CNN We test the effectiveness of our model (CN) on 180 classified datasets, 90 from mnist subsets and 90 from svhn subsets. The ZOOpt algorithm (ZO) was used as a control group, and a blank control group (BCG) without pre-training was also used to show the effectiveness of the proposed approach. The optimal hyper-parameters generated by these three models are tested on the test set, and the accuracy is shown in Figure 15. The horizontal axis in the figure represents the test file, and the vertical axis represents the accuracy rate of CNN classification.

As with CNN, we analyze some statistics in Table 3, and visualize them in Figure 15. First, according to the performance of BCG, we can observe that our dataset has a strong detection ability, which further illustrates that the CN model is effective in hyper-parameters prediction for CNN. Second, from the comparasion results of CN and ZO, our model outperforms ZO in various indicators, which shows that our model has strong generalization and migration capabilities.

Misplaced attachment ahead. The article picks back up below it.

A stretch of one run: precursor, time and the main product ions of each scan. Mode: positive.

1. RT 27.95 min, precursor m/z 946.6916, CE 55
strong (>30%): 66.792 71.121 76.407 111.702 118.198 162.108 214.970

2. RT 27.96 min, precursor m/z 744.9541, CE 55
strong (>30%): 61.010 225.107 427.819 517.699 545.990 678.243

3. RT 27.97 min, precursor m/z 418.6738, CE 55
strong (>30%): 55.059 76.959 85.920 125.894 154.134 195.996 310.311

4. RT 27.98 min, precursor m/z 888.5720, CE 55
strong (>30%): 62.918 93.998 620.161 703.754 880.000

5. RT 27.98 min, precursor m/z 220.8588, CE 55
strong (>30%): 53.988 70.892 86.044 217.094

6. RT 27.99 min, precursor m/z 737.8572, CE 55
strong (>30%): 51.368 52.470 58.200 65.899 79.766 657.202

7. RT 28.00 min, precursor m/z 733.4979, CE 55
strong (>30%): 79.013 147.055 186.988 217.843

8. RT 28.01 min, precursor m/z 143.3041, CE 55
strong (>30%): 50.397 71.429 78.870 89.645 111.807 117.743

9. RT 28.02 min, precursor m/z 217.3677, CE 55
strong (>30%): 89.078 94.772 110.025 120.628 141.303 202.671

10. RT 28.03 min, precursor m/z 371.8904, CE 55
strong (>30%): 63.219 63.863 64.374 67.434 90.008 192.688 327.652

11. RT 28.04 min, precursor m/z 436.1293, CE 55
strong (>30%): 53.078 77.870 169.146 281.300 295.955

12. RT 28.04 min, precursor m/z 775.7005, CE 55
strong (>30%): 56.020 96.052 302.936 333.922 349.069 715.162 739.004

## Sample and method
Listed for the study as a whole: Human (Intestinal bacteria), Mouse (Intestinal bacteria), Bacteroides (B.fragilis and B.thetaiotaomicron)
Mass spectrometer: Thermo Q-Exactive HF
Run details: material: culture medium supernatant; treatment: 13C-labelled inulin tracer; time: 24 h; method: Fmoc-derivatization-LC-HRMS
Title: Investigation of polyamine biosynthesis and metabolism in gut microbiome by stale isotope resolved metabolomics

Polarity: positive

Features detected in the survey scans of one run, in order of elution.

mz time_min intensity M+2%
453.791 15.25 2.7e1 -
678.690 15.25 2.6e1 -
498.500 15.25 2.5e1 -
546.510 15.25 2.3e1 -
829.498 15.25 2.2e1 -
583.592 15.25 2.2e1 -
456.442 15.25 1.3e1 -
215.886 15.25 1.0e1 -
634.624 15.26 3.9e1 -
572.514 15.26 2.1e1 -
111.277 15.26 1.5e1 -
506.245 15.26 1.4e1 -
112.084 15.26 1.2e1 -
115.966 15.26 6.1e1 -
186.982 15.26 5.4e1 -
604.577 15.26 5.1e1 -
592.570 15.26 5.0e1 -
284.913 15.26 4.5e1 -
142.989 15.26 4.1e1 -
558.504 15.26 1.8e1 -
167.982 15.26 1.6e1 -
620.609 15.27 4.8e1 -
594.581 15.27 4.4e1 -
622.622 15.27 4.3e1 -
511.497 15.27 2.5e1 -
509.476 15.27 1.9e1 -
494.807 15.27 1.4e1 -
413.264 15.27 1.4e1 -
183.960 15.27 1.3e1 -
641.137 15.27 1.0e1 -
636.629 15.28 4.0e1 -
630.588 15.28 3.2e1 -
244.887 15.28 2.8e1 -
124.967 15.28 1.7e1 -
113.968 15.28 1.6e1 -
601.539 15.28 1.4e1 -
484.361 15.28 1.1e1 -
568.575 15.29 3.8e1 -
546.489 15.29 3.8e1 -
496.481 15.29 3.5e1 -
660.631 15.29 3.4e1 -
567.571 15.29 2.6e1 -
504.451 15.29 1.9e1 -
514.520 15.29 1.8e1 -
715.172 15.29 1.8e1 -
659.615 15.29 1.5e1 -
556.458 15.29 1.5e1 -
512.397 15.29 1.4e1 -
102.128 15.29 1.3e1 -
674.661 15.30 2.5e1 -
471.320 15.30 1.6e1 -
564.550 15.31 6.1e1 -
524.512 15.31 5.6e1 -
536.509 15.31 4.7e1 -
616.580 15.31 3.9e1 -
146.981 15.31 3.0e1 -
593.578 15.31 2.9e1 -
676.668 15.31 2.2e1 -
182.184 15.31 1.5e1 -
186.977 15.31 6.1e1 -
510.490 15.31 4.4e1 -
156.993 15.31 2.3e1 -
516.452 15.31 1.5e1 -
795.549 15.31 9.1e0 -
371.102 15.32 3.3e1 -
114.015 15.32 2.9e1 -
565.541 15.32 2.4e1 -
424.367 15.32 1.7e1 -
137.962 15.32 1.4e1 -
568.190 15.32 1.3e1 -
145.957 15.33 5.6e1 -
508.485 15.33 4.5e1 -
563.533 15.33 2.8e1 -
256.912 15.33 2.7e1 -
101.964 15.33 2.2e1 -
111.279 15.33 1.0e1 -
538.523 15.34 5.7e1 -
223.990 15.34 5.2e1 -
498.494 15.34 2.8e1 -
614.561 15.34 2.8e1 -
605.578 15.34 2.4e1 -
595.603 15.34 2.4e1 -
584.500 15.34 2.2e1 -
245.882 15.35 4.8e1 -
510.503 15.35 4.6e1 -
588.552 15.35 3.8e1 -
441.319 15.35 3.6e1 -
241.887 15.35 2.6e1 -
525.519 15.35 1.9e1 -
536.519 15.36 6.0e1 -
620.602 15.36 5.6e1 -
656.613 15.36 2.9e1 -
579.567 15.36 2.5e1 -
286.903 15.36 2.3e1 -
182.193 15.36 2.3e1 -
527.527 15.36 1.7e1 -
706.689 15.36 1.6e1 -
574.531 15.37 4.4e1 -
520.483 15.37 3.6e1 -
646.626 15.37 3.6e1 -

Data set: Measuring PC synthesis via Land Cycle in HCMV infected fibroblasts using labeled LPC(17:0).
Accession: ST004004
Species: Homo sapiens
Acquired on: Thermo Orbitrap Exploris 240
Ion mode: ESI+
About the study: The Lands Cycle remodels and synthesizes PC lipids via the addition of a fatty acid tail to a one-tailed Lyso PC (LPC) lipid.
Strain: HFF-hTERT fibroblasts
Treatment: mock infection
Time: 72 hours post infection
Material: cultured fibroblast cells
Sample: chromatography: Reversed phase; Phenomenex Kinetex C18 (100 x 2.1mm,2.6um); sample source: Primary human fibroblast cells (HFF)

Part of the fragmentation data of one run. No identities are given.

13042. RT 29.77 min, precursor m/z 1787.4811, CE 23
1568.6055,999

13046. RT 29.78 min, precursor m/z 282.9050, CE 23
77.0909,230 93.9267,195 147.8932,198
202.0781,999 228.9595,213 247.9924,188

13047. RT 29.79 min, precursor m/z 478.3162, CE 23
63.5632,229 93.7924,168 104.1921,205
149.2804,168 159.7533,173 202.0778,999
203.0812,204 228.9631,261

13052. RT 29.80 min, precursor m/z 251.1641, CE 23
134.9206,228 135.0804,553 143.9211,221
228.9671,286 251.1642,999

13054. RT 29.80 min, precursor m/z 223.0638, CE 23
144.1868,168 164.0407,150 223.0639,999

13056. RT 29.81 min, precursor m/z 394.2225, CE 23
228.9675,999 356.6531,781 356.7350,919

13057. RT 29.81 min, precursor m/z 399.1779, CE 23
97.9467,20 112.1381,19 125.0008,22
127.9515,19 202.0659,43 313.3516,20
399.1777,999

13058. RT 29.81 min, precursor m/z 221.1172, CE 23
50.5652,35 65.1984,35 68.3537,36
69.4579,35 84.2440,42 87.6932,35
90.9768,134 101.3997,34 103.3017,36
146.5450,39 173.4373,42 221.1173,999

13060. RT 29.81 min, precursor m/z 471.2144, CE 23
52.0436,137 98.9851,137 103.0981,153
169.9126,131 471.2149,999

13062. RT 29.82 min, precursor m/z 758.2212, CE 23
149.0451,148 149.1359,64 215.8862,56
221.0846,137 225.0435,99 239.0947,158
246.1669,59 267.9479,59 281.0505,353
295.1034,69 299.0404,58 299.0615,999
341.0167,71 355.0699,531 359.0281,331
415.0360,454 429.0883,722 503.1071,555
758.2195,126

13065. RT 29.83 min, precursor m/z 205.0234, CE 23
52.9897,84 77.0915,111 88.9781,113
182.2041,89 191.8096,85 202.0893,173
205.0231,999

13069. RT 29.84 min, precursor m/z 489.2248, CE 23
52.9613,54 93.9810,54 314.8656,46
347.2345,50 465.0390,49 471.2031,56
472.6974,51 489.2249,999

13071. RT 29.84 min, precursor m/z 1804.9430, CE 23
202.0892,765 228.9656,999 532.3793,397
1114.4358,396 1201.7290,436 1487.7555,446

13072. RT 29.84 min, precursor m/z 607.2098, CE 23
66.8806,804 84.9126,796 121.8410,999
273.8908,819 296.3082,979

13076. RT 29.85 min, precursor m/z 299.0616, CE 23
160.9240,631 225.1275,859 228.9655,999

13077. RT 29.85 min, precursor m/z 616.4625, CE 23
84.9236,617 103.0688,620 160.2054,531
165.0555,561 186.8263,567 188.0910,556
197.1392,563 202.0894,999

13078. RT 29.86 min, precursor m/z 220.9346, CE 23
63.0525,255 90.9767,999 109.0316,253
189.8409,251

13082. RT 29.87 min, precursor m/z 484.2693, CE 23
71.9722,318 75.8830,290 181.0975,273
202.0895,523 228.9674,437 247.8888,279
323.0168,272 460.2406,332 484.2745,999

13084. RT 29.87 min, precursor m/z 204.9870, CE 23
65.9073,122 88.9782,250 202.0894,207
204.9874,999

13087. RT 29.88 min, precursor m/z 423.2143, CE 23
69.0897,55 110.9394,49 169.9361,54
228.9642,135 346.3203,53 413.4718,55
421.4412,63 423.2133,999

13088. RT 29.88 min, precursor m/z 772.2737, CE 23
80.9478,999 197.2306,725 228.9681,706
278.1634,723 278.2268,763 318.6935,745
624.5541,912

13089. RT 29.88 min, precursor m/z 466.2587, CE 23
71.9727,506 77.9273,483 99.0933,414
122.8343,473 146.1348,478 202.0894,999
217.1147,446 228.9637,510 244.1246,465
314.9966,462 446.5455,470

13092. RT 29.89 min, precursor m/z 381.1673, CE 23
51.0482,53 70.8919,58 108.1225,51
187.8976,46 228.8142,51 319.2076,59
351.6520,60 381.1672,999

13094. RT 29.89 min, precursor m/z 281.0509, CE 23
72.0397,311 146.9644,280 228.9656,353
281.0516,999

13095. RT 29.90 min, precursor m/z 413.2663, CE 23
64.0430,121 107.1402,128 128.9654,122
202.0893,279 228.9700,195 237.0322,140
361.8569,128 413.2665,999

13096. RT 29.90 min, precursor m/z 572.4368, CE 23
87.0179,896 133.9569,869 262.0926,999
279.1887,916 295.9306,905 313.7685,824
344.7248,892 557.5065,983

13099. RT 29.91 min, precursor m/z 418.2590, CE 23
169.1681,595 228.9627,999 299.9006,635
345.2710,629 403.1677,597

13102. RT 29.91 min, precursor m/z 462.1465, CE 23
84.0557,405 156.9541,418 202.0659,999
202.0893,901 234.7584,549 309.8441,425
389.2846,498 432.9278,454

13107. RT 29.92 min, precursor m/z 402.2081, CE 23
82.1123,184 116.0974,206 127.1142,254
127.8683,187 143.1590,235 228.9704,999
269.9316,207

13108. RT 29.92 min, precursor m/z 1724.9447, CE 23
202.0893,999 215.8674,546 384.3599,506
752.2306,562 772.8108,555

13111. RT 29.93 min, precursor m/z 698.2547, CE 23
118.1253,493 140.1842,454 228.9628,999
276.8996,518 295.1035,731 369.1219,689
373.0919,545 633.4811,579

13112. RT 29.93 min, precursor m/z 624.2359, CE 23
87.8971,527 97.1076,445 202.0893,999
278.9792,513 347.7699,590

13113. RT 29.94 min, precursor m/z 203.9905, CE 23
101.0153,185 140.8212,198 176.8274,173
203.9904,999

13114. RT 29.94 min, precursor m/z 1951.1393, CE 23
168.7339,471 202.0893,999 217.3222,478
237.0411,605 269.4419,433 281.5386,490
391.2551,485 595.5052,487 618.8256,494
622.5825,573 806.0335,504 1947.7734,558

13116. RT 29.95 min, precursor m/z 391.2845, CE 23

In addition to the accuracy, we also compared the time overhead of CN and ZO, as shown in Figure 15. The horizontal axis still represents different test files, and the vertical axis represents time overhead. The result is in log scale. From the comparison results, our model CN outperforms the control group BO significantly. This coincides with the performance of CN on XGBOOST.

4 Related Work

The techniques of AutoML include model selection, automatic hyper-parameter optimization and automatic neural network structures construction. Here we focus on automatic hyper-parameter optimization. Bayesian model is used to optimize hyper-parameters [5]. Ref.[1]